On September 11, 2001, terrorists crashed Flight 77 into the Pentagon, killing the 59 passengers on board the aircraft and 125 military and civilian personnel who were working inside the Pentagon. Shortly after the attack, the United States Congress authorized the Secretary of Defense to create a permanent memorial on the grounds of the Pentagon.
The Pentagon Memorial park consists of 184 memorial units, each of which are dedicated to an individual victim by its unique placement within the collective field. The field is organized as a timeline of the victims' ages, spanning from the youngest, three-year-old Dana Falkenberg, to the oldest, 71-year-old John D. Yamnicky. Each memorial unit is located on its respective age line-thin metal strips that cross the memorial park. This ordering develops a powerful understanding of the broad range of the lives lost, from the youngest child to the oldest adult.
The "terrazzo" finish of each memorial unit rises dramatically from the ground on one end, and on the other end hovers over a small pool of lighted water in the surrounding gravel field of the park. Each unit has a specific directionality to distinguish victims on board Flight 77 from victims within the Pentagon.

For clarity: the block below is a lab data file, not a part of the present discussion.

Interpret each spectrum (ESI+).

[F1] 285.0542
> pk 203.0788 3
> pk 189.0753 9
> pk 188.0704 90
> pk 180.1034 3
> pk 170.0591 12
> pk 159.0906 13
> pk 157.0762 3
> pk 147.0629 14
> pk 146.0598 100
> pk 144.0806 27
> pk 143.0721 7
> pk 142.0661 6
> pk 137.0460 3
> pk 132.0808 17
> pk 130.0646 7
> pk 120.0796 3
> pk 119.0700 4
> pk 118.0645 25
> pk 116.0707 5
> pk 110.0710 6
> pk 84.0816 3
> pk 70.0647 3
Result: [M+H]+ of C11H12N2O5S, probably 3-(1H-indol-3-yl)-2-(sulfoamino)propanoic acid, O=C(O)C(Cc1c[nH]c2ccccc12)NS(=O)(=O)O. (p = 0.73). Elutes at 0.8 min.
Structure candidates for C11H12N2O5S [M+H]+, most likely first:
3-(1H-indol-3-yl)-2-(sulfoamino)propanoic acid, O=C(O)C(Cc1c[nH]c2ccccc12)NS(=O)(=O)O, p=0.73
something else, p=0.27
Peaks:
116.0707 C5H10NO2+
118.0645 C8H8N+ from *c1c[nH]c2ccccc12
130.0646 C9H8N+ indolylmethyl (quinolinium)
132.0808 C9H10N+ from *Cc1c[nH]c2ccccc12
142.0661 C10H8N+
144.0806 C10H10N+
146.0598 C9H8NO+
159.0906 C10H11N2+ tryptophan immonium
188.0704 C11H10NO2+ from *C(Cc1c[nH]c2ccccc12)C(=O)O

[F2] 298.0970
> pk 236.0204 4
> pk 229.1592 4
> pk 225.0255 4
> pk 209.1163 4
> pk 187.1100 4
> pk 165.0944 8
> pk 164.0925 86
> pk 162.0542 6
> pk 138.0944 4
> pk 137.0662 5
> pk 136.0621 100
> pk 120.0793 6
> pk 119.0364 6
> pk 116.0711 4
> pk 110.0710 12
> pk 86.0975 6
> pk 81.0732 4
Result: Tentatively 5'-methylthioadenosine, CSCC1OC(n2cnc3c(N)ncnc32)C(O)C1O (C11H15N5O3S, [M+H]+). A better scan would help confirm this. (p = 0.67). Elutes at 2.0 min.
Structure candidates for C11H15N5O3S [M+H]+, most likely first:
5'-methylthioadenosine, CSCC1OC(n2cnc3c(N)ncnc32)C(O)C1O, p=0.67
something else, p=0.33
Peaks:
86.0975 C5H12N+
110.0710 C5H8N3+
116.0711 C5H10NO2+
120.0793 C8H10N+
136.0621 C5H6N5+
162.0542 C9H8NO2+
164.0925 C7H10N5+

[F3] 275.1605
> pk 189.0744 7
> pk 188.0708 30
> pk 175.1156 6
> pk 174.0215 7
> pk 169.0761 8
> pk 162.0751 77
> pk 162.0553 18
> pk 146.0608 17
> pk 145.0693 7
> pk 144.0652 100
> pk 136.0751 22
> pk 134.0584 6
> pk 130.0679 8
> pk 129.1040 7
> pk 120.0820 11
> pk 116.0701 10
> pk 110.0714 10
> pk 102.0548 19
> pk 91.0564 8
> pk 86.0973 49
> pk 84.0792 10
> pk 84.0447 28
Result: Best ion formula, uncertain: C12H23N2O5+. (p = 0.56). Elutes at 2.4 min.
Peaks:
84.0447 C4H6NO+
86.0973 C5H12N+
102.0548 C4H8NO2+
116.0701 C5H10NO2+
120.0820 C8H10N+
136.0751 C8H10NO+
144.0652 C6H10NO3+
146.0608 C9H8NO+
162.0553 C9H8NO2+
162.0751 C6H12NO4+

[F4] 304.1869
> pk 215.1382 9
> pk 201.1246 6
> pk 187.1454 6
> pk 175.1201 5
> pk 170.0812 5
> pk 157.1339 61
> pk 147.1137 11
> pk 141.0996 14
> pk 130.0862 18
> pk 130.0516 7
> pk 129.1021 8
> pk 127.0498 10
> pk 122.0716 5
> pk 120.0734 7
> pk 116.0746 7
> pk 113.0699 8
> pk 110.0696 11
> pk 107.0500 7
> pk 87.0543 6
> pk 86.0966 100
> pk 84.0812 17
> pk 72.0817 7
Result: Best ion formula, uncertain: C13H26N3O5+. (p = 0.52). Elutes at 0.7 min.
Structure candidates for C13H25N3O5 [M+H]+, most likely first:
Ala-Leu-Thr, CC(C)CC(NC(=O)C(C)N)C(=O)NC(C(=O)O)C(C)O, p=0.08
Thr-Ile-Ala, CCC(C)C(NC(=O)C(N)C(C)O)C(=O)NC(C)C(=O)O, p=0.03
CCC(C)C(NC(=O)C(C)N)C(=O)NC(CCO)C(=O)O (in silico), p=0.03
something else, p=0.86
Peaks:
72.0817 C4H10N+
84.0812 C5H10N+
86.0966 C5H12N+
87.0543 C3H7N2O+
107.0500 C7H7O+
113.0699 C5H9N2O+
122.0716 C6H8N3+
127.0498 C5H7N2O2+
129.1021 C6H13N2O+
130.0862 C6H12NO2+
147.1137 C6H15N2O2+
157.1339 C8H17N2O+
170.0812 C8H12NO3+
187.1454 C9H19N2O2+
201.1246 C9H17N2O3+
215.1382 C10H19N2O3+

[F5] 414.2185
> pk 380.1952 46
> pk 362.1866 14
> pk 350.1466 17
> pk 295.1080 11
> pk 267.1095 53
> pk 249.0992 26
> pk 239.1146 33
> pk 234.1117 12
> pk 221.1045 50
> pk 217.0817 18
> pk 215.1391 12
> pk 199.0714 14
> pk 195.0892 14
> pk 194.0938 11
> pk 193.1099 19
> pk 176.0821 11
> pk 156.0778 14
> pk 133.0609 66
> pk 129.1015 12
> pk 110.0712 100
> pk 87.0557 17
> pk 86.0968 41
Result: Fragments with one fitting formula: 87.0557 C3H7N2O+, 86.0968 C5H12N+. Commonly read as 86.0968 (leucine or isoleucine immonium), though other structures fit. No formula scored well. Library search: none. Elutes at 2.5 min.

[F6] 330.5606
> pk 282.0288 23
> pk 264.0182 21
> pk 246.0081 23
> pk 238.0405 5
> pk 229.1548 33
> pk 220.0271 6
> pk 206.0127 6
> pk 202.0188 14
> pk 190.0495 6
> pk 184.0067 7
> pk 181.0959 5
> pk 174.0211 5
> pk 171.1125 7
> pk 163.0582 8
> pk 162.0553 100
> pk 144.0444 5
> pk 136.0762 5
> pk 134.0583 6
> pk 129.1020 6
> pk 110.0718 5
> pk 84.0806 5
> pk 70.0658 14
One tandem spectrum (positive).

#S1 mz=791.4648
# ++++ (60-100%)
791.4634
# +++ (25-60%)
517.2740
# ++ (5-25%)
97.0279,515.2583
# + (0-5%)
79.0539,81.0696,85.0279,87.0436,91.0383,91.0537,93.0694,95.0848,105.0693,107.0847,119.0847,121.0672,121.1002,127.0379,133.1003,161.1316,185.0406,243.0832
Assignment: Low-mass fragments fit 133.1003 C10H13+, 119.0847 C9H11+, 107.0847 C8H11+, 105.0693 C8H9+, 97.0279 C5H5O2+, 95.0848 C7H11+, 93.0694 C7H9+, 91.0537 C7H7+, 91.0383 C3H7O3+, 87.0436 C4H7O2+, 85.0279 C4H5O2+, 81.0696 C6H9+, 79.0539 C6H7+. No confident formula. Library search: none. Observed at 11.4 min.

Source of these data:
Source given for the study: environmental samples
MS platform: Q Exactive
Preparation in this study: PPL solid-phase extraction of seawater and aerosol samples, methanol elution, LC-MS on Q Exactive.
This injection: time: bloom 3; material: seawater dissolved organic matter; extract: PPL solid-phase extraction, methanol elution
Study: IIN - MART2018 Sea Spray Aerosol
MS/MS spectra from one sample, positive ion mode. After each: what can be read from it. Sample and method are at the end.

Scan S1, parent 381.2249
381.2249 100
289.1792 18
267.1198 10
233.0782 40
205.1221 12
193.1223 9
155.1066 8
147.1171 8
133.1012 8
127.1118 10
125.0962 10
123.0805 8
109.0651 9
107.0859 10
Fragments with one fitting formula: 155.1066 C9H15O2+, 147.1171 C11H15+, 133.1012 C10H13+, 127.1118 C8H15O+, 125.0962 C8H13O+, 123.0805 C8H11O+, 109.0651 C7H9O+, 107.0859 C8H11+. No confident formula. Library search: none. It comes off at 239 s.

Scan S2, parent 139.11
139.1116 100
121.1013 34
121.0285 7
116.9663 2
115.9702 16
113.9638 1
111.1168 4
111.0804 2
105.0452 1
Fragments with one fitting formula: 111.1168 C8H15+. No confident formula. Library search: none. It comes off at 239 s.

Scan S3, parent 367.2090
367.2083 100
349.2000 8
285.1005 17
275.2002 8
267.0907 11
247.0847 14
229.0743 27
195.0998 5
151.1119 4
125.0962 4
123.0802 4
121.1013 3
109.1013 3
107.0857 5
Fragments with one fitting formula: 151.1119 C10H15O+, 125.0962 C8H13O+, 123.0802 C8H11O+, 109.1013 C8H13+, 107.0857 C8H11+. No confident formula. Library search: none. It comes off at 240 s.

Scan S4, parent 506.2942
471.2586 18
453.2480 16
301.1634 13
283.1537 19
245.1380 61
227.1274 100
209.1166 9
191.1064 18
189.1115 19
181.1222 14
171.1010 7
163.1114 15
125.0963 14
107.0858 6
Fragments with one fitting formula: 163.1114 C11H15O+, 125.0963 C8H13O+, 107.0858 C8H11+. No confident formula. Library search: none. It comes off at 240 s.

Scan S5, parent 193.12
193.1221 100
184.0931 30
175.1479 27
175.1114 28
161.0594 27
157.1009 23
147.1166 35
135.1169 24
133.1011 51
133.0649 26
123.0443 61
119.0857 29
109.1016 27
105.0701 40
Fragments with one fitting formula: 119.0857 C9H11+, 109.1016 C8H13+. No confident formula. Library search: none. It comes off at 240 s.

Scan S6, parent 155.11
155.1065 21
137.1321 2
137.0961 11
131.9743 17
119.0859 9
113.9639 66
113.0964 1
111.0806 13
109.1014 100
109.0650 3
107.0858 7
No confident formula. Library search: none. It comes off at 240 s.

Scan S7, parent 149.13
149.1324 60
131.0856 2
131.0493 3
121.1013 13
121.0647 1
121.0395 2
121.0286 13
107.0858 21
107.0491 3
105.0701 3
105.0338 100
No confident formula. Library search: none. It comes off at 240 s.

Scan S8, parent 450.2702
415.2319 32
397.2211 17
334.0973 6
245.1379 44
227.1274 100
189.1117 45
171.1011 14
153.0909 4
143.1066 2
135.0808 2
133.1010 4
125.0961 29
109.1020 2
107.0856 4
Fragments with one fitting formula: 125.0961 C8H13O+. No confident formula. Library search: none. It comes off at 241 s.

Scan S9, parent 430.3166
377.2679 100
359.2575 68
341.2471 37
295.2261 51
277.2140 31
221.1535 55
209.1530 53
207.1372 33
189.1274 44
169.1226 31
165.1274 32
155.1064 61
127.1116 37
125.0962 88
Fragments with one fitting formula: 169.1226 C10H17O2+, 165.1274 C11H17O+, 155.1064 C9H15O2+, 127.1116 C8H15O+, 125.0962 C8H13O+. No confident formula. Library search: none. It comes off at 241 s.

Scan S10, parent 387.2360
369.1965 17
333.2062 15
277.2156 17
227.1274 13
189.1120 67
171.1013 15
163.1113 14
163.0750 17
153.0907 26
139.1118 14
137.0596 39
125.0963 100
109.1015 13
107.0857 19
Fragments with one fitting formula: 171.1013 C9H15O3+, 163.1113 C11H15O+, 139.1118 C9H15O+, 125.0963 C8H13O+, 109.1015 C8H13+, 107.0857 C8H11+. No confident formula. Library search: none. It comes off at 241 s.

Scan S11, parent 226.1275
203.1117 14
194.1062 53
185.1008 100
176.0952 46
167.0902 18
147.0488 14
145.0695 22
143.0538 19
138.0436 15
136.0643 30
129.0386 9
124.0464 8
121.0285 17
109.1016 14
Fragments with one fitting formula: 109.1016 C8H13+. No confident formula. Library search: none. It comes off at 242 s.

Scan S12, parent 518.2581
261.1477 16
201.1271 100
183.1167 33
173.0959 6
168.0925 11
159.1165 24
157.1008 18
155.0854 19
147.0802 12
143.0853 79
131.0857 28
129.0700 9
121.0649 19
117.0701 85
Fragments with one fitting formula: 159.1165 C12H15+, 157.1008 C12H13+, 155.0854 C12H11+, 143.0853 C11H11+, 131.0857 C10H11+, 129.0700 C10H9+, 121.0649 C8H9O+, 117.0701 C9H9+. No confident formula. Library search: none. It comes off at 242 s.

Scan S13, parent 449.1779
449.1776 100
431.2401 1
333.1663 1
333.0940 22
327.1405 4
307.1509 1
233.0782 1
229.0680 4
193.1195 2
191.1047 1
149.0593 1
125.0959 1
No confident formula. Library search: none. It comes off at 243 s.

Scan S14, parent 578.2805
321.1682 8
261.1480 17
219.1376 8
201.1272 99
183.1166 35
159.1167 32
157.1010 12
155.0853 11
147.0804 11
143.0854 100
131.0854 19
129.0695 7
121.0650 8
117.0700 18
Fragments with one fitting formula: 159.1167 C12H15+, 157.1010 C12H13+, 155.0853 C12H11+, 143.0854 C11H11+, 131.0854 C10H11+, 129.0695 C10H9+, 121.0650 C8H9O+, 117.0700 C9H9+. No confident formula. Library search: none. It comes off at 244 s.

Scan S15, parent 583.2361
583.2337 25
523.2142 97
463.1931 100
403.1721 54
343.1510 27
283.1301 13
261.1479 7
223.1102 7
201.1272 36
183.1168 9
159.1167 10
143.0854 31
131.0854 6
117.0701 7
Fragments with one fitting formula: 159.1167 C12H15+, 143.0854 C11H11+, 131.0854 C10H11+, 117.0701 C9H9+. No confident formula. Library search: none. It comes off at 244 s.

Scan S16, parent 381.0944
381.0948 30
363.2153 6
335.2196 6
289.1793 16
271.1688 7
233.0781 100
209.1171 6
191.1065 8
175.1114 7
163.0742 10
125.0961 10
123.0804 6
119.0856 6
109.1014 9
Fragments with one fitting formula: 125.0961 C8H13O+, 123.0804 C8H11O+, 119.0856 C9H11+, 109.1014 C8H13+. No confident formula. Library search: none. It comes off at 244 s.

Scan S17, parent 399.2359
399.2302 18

The memorial units representing the 59 lives lost on Flight 77 face so that when reading the name of the victim to whom that unit is dedicated, the visitor to the memorial park faces the sky. When standing at a memorial unit dedicated to a victim who was inside the Pentagon, the visitor will see the victim's name and the Pentagon in the same view.
The simple but elegant memorial units are at once a glowing light pool, a cantilevered bench and a place for permanent inscription of each victim's name. The interplay between the leaves of surrounding maple trees, light, bark, footpath gravel, grasses, water and the senses provides an experience in the park that is touching and moving, one that creates a place of peace and remembrance, and allows for individual interpretation by each visitor. The Pentagon Memorial, therefore, serves a much greater purpose than just remembering the 184 people who were killed that day. This memorial provides a place for future generations to remember and reflect on September 11, and its significance for us and our nation. This memorial is a place of solace where visitors can renew their faith in, and commitment to the values that we all share.